2. Health care reform is indeed a complicated issue. As such I don’t agree that it boils down to only the two options you mention. Because what you’re basically proposing is a) complete government control of healthcare or b) a system that penalizes people for not buying health care coverage via the government’s program.

    The first idea is obviously dead as disco, but the second one (which is Hillary’s) is full of political landmines. Can you imagine trying to convince Blue Dog Democrats and the Republicans we’ll need to pass this thing that we should force people to buy health care or levy a fine against them? And while it’s true that Obama’s could end up not driving down the costs because there could be people left uninsured, I think we’ll ultimately find that the people who need to be covered most (those who get sick and have to have other people pay for them) will be covered by this program. In short, they won’t refuse health care because they desperately need it. And the people who don’t want to be in the system will most likely be people who are relatively healthy and don’t think they need it.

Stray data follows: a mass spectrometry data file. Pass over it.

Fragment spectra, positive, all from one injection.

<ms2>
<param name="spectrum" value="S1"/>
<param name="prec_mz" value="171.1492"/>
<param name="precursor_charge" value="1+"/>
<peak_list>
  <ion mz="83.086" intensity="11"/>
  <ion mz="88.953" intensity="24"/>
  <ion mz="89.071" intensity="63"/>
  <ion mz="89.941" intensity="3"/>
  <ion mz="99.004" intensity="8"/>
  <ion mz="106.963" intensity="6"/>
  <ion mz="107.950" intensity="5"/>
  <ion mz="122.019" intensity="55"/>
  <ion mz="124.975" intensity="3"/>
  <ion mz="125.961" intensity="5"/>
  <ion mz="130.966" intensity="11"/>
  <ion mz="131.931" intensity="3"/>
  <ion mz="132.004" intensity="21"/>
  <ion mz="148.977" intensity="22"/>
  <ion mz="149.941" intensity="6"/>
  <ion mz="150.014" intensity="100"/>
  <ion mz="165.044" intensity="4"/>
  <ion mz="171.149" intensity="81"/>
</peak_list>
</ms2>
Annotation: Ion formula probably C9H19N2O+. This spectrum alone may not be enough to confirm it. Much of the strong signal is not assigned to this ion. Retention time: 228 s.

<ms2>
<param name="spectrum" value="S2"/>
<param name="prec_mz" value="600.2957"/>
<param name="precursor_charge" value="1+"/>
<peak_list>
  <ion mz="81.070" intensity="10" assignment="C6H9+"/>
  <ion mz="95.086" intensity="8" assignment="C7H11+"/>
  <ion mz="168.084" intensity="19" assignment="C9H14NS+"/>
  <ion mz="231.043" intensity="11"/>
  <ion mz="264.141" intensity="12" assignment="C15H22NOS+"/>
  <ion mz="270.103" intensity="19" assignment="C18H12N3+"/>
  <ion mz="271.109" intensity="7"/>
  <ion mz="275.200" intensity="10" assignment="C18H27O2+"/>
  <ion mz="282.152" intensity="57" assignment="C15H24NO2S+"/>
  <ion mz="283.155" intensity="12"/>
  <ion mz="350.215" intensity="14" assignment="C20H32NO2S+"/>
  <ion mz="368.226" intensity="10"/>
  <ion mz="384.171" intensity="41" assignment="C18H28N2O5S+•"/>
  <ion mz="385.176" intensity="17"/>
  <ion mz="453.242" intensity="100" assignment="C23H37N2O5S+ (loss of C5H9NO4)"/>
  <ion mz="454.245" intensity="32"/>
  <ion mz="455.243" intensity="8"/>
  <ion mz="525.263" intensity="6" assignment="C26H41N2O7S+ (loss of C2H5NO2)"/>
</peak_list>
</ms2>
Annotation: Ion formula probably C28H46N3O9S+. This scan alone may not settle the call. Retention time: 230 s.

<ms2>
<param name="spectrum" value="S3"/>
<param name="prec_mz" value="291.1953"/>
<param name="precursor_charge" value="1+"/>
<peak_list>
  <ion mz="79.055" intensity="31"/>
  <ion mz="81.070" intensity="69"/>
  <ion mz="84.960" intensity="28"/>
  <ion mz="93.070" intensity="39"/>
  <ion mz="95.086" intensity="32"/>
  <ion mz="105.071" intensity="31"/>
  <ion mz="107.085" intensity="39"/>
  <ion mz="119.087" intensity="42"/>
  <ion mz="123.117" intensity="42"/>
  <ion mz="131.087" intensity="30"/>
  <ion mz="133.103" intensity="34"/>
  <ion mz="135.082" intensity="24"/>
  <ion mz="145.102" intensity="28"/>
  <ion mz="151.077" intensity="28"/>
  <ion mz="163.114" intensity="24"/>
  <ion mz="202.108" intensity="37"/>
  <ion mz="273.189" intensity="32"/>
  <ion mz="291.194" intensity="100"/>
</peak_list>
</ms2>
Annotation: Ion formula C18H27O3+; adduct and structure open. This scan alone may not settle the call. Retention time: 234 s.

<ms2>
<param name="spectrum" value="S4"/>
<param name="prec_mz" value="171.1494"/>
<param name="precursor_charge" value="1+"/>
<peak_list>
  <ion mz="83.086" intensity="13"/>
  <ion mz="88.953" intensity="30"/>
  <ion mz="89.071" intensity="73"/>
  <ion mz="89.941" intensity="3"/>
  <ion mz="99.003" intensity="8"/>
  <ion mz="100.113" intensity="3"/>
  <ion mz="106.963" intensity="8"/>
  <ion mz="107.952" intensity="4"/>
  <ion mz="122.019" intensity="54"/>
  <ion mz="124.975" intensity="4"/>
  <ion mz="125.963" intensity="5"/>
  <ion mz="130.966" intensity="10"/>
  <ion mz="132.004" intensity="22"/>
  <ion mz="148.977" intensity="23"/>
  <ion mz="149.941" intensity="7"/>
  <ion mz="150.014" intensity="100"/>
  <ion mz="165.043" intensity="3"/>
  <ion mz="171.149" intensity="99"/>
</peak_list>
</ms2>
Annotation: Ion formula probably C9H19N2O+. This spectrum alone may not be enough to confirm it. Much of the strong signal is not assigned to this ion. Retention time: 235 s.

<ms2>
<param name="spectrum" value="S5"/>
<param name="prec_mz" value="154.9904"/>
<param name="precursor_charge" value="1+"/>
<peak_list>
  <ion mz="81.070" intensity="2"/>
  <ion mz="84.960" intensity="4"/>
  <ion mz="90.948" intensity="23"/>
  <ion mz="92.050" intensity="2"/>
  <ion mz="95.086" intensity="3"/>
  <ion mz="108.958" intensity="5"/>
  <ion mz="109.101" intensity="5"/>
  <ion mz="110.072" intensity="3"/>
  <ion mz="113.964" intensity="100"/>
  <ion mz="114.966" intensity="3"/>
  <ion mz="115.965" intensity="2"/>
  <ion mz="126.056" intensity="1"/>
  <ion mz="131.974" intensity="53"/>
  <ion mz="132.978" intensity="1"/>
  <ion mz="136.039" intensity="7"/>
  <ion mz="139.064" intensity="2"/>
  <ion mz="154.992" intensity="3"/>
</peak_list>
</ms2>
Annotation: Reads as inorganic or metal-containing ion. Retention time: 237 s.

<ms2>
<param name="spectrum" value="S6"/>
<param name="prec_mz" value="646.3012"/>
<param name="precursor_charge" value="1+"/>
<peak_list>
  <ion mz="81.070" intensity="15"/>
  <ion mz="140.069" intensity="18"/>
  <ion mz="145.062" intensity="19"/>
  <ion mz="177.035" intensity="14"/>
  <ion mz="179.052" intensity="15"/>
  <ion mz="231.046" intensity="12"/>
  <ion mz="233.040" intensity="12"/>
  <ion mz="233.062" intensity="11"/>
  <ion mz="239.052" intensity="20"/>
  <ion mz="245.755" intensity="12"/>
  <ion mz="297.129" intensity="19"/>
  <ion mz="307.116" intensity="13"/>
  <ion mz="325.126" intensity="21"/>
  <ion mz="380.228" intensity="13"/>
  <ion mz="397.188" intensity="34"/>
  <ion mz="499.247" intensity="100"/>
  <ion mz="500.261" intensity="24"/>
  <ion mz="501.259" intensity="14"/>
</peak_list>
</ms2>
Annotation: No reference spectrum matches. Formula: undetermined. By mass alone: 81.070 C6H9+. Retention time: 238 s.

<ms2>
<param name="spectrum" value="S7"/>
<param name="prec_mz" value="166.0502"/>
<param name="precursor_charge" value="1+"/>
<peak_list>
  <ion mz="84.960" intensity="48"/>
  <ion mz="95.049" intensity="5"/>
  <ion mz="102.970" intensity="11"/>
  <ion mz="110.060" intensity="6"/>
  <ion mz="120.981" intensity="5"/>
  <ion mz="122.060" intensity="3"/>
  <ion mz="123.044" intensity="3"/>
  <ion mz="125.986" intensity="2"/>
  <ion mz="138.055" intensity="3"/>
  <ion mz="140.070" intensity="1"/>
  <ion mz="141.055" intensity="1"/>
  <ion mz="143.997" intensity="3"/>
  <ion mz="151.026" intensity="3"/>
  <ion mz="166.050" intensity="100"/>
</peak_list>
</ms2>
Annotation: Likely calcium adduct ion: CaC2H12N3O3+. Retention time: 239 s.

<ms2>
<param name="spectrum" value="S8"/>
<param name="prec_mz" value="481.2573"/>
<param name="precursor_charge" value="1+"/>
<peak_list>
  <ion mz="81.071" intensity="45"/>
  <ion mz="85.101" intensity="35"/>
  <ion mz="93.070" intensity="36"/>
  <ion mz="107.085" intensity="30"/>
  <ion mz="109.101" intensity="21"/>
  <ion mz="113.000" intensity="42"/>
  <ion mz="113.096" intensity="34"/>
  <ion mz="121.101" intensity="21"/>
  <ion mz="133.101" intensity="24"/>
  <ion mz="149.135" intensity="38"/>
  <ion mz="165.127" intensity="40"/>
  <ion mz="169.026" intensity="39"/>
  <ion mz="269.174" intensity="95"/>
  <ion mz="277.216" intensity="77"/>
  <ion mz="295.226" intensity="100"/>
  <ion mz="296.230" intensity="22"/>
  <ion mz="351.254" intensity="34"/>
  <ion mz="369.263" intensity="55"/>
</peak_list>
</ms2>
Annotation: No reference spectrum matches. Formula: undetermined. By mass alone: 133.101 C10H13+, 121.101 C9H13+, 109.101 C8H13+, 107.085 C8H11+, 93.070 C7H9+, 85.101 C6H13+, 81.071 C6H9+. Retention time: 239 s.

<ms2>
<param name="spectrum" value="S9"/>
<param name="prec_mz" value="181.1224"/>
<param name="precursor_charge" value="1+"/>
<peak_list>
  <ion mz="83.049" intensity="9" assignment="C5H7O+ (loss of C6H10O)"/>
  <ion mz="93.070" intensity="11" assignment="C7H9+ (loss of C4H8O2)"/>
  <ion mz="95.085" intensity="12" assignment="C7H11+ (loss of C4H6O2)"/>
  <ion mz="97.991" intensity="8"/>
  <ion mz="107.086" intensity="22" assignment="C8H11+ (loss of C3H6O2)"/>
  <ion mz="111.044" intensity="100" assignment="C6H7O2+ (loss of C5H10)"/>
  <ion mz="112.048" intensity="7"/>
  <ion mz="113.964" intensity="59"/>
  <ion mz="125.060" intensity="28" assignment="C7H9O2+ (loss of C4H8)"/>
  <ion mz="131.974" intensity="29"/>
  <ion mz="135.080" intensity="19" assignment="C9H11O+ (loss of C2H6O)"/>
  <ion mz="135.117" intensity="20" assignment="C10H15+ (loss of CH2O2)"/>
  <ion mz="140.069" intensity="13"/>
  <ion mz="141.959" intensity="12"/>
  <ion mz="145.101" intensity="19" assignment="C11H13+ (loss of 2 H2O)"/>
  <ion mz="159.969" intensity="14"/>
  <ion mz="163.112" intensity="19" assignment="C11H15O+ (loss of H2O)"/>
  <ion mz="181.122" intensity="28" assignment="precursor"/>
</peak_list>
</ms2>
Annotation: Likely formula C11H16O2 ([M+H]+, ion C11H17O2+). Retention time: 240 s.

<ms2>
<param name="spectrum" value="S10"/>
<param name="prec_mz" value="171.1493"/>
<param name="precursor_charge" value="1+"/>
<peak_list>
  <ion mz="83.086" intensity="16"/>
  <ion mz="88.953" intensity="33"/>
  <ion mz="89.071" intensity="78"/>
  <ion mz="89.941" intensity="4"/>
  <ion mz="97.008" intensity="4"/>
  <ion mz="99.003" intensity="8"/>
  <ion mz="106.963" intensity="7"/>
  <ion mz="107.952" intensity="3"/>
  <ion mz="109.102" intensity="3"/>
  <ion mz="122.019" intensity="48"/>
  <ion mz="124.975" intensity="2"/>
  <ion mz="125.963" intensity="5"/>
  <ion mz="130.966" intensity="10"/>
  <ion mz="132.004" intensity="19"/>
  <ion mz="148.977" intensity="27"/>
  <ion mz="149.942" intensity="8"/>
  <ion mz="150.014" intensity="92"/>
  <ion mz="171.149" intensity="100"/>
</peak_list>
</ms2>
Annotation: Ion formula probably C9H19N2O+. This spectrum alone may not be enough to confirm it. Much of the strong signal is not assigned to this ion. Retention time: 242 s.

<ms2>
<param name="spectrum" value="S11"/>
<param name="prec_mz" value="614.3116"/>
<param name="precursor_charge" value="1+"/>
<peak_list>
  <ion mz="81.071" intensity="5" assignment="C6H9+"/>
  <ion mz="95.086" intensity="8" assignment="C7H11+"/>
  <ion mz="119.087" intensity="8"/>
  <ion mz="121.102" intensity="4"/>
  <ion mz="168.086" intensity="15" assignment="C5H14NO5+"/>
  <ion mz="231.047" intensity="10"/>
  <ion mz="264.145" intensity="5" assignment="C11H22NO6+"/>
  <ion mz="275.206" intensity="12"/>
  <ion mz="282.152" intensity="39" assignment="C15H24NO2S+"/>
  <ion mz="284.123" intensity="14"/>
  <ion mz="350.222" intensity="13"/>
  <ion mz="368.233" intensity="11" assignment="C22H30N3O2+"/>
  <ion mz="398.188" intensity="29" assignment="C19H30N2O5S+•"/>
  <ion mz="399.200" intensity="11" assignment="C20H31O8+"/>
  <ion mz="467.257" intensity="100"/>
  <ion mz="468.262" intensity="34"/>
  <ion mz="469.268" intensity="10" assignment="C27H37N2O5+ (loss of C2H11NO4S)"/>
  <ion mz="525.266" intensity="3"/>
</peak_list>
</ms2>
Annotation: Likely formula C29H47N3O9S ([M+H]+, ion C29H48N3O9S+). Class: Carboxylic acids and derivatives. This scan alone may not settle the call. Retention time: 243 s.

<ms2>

I think Hillary has characterized this stance as naive, but I think what we’re ultimately talking about is a difference in the perceived appearance of one philosophy (mandatory) over another philosophy (optional). And if American politics have taught me anything, people HATE the word mandatory. They want to have choices, even if they’ll all buy into the same system anyway. That’s why I think Obama’s plan ultimately has a better chance of passing and covering the majority of the population and thus driving down the costs as a result.